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Australian sports betting firm CrownBet finds itself in a touch of regulatory hot water this week as a new promotional offer by the company is under investigation by New South Wales investigators. At issue is whether CrownBet’s new “The Game Just Changed” ad and promotional programme has violated NSW gaming laws, which include a blanket ban on credit offers, loyalty programs, and virtually any other value-added programs deemed as inducements to customers to either open an account or place more bets.
The gaming laws against such offers in New South Wales, which is the most populous of Australia’s four states and includes the country’s largest city, Sydney, run contrary to the industry practices in much of the rest of the world. NSW’s strict advertising laws frequently serve as regulatory hurdles within the larger gaming and sports-betting war currently occurring in Australia on several different fronts.
CrownBet’s new “The Game Just Changed” promotion may be running afoul of NSW codes by offering loyalty points in the form of “credits” which can then be redeemed at Crown Resorts properties around the globe. Crown’s various global properties include the famed Crown Casinos in Melbourne and Perth, plus full ownership or partnership in casinos in Macau, the United States and the UK (the Aspinalls and Aspers brands).
(Here’s a link to the new “The Game Just Changed” promo, which CrownBet has uploaded to YouTube on its corporate account. Note the tagline “Bet. Earn. Redeem.” Additional text confirms the basics of the offer’s terms, stating, “Every time you place a bet, you’ll earn CrownBet rewards points to redeem at Crown Resorts. There’s nothing like it in sports betting. Start earning now.”)
The ads for CrownBet’s new loyalty programme have received widespread exposure in several different media forms, ranging from social media to broadcast outlets to print ads in major Aussie newspapers. Complaints about the ads were subsequently forwarded to New South Wales’ Office of Liquor, Gaming & Racing, which oversees gambling-related regulator matters in the state.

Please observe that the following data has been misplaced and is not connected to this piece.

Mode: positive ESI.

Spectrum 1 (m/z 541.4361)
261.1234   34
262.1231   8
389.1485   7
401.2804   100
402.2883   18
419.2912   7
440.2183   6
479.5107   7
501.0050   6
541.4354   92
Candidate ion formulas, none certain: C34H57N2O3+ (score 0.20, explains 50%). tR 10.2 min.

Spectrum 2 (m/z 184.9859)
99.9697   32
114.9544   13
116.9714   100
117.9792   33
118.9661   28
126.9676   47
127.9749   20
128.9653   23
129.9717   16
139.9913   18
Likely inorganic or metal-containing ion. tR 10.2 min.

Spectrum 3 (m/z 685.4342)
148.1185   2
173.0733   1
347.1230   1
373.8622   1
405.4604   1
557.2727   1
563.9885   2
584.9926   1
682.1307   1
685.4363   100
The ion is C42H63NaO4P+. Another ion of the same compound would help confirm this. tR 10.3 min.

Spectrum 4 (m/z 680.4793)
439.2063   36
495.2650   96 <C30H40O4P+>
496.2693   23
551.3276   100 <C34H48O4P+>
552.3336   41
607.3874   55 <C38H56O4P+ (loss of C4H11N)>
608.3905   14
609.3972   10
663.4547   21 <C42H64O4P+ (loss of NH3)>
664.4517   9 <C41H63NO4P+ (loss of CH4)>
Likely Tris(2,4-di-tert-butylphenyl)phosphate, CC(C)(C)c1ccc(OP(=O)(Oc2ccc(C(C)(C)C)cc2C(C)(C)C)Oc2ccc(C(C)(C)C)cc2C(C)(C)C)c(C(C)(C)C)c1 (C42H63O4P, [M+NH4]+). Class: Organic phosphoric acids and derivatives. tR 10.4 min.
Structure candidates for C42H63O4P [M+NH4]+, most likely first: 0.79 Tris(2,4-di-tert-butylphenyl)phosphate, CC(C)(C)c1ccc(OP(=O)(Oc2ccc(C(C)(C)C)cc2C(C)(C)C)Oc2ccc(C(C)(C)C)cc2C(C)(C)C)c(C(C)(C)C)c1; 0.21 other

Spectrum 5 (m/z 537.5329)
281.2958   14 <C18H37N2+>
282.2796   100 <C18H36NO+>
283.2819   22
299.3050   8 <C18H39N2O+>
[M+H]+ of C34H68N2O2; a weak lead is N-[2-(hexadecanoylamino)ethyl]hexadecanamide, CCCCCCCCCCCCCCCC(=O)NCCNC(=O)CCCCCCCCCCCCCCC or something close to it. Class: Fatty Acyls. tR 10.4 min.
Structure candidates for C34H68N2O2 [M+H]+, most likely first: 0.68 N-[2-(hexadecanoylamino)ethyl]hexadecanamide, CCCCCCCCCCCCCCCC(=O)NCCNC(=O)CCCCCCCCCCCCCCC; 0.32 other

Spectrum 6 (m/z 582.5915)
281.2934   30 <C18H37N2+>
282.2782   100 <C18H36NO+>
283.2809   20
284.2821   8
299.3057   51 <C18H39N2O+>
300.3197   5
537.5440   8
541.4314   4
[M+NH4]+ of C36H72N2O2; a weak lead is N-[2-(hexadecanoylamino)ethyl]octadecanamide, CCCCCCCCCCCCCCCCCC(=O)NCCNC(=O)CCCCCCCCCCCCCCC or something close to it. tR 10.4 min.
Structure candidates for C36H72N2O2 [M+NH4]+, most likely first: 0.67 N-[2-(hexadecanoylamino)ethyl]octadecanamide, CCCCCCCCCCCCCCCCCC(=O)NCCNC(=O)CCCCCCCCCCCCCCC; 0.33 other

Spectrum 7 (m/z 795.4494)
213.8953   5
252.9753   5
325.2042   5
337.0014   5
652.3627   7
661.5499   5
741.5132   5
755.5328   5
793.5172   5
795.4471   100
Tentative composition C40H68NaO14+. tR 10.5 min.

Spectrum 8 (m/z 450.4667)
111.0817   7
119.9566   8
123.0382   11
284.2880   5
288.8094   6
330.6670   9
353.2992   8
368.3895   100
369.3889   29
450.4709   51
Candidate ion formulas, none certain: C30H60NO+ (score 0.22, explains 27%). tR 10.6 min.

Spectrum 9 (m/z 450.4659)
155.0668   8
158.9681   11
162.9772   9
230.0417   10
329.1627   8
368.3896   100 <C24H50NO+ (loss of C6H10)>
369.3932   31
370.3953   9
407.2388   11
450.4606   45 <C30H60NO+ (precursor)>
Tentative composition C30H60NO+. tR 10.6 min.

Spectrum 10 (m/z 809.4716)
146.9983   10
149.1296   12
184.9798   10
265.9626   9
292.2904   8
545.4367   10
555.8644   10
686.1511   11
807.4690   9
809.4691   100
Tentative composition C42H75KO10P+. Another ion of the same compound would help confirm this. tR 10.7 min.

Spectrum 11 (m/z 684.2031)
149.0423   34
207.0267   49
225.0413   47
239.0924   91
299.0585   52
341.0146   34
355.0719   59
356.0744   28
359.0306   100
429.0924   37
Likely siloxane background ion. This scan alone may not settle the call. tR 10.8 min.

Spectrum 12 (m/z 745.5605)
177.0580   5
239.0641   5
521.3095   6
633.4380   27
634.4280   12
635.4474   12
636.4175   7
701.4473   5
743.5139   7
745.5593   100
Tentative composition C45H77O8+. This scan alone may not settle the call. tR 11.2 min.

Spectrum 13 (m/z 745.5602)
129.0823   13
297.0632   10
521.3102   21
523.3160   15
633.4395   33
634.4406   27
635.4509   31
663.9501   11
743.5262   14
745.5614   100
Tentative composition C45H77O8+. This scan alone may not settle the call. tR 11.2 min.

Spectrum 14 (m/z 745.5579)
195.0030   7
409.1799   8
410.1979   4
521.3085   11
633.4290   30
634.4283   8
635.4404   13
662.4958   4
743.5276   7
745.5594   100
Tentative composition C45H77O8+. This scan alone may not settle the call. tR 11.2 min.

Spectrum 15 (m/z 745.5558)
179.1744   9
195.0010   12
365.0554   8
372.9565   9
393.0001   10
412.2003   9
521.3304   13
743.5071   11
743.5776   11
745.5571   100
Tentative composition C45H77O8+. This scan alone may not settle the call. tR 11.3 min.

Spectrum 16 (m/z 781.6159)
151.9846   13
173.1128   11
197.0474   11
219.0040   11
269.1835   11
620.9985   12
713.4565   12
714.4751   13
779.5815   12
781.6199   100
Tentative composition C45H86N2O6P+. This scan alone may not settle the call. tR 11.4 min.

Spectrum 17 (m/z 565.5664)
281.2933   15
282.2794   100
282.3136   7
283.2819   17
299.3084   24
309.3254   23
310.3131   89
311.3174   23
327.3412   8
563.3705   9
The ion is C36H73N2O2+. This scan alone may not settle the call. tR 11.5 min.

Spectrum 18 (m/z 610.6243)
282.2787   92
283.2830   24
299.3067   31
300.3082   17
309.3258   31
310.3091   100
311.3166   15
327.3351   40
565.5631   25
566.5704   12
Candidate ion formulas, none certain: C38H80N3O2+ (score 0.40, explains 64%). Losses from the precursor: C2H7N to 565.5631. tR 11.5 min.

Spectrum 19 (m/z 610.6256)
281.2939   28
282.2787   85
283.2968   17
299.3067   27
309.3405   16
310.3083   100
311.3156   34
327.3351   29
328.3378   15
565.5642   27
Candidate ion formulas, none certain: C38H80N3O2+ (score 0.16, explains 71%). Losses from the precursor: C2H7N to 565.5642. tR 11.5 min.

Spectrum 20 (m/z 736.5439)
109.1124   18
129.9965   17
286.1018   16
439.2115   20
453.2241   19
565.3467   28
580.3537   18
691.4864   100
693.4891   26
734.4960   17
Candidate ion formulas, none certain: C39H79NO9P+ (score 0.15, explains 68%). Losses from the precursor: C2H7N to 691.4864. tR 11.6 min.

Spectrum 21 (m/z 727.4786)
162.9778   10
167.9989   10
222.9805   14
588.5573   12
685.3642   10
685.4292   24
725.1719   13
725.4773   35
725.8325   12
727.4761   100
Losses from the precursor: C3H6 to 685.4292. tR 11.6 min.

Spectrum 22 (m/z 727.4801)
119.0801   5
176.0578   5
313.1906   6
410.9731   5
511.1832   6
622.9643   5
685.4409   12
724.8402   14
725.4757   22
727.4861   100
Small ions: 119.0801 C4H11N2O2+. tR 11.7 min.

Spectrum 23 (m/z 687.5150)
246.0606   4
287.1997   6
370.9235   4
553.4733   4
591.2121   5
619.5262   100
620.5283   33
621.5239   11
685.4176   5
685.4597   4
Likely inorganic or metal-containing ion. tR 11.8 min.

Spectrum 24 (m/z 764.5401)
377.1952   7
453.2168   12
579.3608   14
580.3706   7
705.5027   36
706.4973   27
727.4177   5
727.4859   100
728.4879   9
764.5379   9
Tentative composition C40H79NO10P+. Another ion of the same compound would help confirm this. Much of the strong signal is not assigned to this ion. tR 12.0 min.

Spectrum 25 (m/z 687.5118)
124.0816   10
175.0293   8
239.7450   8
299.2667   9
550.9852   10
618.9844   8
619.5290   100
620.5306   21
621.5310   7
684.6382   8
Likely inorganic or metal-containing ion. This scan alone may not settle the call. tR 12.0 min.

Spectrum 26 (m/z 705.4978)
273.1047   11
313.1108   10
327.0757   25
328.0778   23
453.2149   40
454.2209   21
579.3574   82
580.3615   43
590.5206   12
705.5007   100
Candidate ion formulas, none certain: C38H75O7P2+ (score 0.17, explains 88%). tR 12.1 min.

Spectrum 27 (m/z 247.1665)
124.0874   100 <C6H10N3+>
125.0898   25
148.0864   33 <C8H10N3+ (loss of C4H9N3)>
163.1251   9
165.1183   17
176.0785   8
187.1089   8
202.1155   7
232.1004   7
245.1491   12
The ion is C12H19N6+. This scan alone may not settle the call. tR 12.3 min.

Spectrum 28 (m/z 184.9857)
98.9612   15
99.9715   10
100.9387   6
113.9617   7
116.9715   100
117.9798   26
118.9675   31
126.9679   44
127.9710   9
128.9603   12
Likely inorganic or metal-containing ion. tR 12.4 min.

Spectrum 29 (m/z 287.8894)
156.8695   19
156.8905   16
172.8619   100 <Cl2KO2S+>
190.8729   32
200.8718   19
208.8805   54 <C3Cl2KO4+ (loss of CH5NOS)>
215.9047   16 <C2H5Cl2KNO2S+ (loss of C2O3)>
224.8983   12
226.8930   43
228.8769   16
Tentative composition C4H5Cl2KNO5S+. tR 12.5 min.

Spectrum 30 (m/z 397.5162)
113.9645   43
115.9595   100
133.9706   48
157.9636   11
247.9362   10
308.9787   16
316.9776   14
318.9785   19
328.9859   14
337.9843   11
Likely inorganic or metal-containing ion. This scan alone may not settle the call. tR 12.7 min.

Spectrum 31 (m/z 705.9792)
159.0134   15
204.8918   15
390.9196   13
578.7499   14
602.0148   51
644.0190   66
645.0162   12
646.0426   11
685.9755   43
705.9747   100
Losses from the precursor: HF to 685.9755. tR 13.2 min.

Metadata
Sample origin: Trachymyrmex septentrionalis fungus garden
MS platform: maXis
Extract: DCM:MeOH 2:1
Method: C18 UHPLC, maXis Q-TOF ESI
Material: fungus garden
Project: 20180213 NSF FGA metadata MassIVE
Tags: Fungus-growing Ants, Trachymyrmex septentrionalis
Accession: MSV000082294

The investigation comes at an interesting moment for the James Packer-founded Crown giant, which finds itself embroiled in a heated turf war for the supremacy in the Aussie gambling market. Australia may be headed for a similar wave of consolidation as that which has marked the European gambling industry in 2014 and 2015, with CrownBet CEO Matthew Tripp telling Sydney’s Daily Telegraph just a couple of weeks ago, “I think it is inevitable that six will go into five and potentially four and three in time,” referring to major Aussie-based gambling firms.
“We are up for the challenge,” added Tripp. “We are in a good position to be one of those last players.”
CrownBet has been busy on other competitive fronts as well. CrownBet has currently taken a stance against the introduction of “in play” betting, meaning the placing of bets on games or races that have already begun, even though major rivals William Hill, Ladbrokes and Bet365 have introduced such services. One overriding factor is that the massive black-market industry serving Australia, based in nearby Pacific rim countries, has thrived by offering such illicit services, even though they also violate Aussie gaming codes.
CrownBet has acknowledged that such in-play betting is inevitable for Australia’s future, but along with other licensed operators has thrown its support behind a larger Aussie crackdown aimed at those offshore, unlicensed operators.
In the meantime, however, CrownBet and the other legit Aussie providers find themselves walking a tightrope, trying to adhere to the terms of the country’s outdated 2001 Interactive Gambling Act, while still remaining competitive in an advertising and marketing sense. New South Wales’ overly restrictive codes add yet another layer of complexity to the whole puzzle, as CrownBet and its new rewards programme are finding out.